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Most Helpful Critical Review

2 out of 5 people found this review helpful.

dull dull dull

Drab. Boring. Flat. Snow was one of the most uninteresting books I've ever read. I couldn't relate to any of the characters or situations. The plot, though it sounds interesting, was very dull and frankly it just couldn't keep my attention. Blah!

posted by songcatchers on April 9, 2009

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  • Posted February 14, 2013

    more from this reviewer

    Orhan Pamuk is a living treasure, and Snow is a masterpiece. At

    Orhan Pamuk is a living treasure, and Snow is a masterpiece. At the center of this novel is the explosive issue of balancing religious freedom against governmental stability. Pamuk handles this deftly, and manages to illuminate without taking sides. You see the best and the worst of all parties involved. With beautiful prose, reminiscent of the great Russian masters, Pamuk explores the themes of personal and national identity, expertly drawing us in, and opening our eyes. Snow is a masterfully crafted and deeply profound novel.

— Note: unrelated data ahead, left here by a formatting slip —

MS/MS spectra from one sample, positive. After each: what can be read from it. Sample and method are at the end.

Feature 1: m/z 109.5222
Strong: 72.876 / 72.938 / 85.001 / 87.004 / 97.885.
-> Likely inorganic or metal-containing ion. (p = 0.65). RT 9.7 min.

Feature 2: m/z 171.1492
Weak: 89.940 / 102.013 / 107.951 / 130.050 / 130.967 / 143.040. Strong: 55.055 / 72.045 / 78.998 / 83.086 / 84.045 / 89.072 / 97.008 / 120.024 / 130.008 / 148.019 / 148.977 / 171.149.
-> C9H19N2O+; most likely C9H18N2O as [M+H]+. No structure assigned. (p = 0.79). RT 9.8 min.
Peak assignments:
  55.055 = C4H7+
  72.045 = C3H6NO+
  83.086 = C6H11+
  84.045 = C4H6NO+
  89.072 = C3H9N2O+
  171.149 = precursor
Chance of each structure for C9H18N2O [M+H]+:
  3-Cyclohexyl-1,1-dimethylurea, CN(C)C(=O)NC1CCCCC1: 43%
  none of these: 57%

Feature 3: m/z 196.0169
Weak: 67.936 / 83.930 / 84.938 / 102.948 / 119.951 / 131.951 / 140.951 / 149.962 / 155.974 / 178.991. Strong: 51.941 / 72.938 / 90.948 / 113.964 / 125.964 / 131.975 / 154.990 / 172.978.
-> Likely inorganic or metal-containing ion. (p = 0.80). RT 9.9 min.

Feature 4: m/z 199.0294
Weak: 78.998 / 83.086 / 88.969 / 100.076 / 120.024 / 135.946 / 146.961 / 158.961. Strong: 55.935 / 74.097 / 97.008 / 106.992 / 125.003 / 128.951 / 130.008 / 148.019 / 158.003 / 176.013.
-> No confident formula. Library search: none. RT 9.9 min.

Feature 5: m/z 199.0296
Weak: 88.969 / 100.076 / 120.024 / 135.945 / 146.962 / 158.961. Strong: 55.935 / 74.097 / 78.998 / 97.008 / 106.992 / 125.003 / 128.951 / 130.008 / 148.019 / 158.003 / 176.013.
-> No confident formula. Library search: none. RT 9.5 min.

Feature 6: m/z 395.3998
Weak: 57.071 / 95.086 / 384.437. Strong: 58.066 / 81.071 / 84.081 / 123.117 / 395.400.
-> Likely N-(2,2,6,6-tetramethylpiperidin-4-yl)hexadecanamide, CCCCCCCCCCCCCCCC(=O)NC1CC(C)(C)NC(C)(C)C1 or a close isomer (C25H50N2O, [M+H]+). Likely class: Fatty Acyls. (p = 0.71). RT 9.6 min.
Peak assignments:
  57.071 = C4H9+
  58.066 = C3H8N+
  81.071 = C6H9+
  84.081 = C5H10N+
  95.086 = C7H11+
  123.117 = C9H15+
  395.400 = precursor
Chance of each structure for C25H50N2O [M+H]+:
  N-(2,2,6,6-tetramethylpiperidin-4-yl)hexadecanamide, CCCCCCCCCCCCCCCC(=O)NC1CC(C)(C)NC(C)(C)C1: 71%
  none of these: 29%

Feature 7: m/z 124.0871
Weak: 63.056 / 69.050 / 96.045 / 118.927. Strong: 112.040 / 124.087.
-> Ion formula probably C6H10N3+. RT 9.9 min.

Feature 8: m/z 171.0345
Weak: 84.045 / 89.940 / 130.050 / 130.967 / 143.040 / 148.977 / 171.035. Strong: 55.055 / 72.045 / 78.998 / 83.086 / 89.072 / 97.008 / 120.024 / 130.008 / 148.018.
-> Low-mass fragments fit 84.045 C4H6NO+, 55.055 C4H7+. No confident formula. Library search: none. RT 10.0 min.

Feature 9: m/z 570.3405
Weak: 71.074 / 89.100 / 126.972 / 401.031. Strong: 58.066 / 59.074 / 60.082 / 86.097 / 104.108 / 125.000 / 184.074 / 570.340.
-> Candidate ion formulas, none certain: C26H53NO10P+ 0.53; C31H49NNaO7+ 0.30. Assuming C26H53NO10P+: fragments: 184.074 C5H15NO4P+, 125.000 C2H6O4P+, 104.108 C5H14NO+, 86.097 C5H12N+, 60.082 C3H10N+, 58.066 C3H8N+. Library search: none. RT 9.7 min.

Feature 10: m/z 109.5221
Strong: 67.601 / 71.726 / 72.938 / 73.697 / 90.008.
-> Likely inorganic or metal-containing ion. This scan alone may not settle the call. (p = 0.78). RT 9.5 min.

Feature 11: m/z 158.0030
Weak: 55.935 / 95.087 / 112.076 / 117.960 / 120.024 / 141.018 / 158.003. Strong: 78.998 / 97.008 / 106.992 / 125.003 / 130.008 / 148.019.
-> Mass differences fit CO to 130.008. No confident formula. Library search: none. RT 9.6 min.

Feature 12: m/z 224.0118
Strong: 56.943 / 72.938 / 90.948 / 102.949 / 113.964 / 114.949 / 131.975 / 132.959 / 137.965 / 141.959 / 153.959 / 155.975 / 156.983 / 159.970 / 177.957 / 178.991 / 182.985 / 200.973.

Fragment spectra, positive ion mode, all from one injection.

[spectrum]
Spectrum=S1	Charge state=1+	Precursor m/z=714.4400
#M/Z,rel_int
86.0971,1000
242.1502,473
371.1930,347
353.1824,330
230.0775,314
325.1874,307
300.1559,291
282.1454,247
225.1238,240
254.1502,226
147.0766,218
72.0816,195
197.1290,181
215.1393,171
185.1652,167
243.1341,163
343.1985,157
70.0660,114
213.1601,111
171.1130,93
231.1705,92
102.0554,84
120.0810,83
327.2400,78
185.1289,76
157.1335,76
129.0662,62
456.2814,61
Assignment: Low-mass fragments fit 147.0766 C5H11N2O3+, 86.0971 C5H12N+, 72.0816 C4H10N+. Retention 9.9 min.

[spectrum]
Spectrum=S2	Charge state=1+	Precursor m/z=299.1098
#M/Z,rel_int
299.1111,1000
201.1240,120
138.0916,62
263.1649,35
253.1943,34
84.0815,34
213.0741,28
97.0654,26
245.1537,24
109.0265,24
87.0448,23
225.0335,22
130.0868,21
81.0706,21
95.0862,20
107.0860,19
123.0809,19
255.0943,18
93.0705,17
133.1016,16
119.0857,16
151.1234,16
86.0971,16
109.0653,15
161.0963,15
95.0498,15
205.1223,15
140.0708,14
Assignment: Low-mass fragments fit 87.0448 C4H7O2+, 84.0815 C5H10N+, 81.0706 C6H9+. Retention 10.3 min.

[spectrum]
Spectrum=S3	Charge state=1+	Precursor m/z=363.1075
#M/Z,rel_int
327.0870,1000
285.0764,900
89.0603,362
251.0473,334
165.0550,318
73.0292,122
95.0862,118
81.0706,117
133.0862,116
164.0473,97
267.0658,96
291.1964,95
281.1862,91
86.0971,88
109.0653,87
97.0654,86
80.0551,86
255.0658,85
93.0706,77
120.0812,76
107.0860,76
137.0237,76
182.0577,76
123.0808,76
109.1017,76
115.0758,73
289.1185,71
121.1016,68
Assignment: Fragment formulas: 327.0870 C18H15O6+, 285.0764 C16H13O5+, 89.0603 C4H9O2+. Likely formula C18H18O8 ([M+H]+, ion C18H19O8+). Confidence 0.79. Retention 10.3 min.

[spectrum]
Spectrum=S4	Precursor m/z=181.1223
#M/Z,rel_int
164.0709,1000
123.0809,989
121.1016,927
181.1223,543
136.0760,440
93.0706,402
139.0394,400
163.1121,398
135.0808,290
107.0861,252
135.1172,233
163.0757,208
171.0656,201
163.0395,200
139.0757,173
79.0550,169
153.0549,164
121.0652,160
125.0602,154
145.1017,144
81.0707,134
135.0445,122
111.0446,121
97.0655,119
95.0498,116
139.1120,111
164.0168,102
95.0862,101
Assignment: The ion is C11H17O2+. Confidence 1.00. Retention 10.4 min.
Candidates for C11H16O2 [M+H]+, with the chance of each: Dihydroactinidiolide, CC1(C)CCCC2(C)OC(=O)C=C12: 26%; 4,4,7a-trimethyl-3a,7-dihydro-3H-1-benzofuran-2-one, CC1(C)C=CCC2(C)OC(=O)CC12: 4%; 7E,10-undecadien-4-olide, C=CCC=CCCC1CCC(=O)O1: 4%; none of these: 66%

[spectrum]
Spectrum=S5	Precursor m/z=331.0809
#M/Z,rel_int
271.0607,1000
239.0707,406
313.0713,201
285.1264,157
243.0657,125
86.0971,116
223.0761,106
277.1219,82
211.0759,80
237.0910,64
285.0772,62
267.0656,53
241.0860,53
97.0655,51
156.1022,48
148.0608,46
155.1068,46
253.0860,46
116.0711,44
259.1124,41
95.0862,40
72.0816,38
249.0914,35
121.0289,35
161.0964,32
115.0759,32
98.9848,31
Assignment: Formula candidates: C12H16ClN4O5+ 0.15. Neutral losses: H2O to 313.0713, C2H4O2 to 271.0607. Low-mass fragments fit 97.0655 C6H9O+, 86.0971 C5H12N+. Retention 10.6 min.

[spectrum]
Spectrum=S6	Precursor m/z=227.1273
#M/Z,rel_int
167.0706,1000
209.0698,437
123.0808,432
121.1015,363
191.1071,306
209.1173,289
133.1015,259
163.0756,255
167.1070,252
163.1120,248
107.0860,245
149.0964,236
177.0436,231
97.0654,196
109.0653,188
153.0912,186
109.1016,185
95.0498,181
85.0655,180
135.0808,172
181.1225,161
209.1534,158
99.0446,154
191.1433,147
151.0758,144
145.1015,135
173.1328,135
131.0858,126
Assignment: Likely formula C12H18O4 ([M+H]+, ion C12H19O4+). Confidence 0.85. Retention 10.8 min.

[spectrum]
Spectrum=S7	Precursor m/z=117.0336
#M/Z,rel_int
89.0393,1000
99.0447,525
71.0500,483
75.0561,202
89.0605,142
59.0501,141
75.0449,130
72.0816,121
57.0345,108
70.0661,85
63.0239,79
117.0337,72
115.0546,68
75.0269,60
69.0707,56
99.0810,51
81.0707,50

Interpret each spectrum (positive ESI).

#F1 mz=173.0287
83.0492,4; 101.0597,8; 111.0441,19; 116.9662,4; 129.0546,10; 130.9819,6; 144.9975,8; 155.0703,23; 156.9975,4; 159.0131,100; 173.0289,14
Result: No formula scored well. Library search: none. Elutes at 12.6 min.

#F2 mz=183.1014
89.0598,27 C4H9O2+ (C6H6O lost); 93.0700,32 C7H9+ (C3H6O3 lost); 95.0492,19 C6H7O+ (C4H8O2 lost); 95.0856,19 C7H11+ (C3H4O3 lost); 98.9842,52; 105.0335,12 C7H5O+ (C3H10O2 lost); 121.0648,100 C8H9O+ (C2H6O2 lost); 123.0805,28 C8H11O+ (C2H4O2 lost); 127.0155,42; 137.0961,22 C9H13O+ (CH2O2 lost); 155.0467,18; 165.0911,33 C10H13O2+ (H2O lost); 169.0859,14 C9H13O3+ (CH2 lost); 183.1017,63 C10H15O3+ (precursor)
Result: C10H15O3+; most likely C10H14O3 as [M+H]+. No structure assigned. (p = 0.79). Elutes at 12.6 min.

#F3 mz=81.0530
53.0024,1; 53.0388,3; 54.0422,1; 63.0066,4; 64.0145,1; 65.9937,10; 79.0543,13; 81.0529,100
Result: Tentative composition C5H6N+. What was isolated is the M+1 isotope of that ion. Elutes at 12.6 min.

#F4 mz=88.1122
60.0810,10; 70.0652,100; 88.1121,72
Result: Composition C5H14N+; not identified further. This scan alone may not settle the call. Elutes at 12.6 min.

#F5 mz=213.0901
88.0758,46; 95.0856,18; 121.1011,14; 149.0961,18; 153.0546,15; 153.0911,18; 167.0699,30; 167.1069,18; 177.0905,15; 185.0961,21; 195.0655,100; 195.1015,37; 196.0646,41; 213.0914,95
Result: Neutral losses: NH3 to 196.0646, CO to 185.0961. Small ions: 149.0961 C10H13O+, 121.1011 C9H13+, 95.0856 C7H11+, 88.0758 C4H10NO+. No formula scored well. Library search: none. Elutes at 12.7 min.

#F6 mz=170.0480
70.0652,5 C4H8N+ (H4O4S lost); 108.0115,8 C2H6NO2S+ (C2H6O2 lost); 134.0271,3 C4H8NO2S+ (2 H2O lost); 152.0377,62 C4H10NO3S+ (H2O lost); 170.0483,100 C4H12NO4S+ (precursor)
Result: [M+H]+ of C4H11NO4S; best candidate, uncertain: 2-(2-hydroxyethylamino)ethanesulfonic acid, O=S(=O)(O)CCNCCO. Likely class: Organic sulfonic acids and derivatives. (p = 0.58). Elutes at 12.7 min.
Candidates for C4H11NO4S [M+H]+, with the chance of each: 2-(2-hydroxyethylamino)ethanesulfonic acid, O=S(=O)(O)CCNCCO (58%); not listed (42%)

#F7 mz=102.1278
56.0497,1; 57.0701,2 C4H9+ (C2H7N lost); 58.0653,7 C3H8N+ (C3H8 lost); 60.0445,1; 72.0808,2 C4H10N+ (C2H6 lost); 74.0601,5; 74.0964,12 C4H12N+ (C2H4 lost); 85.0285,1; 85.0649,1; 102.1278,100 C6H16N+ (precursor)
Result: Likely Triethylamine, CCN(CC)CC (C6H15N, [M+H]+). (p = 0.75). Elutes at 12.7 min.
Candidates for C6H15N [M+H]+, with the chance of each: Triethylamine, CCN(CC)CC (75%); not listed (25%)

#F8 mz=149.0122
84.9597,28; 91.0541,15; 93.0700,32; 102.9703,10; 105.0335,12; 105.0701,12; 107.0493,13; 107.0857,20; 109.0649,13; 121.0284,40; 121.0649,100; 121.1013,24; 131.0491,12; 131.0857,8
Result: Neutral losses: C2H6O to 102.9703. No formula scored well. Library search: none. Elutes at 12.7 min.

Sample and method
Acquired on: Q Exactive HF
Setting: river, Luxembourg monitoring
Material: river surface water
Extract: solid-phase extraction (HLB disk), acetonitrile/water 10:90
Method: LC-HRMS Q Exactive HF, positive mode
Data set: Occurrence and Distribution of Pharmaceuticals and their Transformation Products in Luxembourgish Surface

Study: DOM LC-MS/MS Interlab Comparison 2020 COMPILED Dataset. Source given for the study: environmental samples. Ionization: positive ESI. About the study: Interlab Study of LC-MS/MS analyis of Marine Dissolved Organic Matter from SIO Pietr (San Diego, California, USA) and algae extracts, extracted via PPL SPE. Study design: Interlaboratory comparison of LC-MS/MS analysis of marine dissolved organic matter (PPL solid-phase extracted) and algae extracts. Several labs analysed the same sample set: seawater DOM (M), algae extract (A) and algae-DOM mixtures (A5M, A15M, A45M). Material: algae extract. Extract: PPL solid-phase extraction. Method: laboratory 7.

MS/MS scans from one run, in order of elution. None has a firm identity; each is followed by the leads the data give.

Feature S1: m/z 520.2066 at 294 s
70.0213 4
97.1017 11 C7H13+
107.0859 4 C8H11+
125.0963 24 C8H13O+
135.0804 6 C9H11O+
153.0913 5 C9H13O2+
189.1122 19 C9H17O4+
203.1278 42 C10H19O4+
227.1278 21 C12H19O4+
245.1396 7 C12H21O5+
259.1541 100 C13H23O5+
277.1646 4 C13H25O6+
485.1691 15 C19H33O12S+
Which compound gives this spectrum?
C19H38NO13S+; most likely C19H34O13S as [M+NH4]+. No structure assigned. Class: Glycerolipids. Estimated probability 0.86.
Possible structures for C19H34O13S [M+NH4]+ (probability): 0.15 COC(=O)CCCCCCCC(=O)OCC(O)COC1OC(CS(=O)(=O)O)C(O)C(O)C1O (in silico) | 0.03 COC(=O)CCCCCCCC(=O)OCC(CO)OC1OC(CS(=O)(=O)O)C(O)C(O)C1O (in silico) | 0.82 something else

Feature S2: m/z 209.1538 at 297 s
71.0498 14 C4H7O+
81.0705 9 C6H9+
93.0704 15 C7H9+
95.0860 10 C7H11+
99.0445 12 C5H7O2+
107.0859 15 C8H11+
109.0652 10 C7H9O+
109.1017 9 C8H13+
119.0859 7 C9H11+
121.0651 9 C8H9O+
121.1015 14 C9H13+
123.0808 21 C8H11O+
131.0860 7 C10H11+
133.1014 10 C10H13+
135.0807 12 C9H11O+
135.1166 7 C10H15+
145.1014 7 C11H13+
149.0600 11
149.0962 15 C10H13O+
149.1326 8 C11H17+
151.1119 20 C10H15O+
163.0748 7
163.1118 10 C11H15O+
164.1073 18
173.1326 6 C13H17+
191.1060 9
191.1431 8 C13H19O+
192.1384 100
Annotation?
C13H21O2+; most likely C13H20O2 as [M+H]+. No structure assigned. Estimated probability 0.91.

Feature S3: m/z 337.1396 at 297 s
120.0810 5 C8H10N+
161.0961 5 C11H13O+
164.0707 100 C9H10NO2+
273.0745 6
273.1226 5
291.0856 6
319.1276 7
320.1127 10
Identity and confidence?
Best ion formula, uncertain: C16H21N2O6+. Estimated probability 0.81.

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  • Anonymous

    Posted October 8, 2012

    Wakeup call re: church and state

    Very interesting read about how extremist religious views mix with government. Though setting is in Turkey, it provokes thought on the place for religion in politics. Not a easy read but definitely worth it.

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  • Anonymous

    Posted April 23, 2012

    " C 'THIS 'This is the first and last political novel.'

    With 'Snow', Nobel winner Pamuk crafted a novel as 'dazzling and complex as a handwoven tapestry', one that brought to life all the disparities in his beloved Turkey: the tensions between East and West, rich and poor, religious and secular.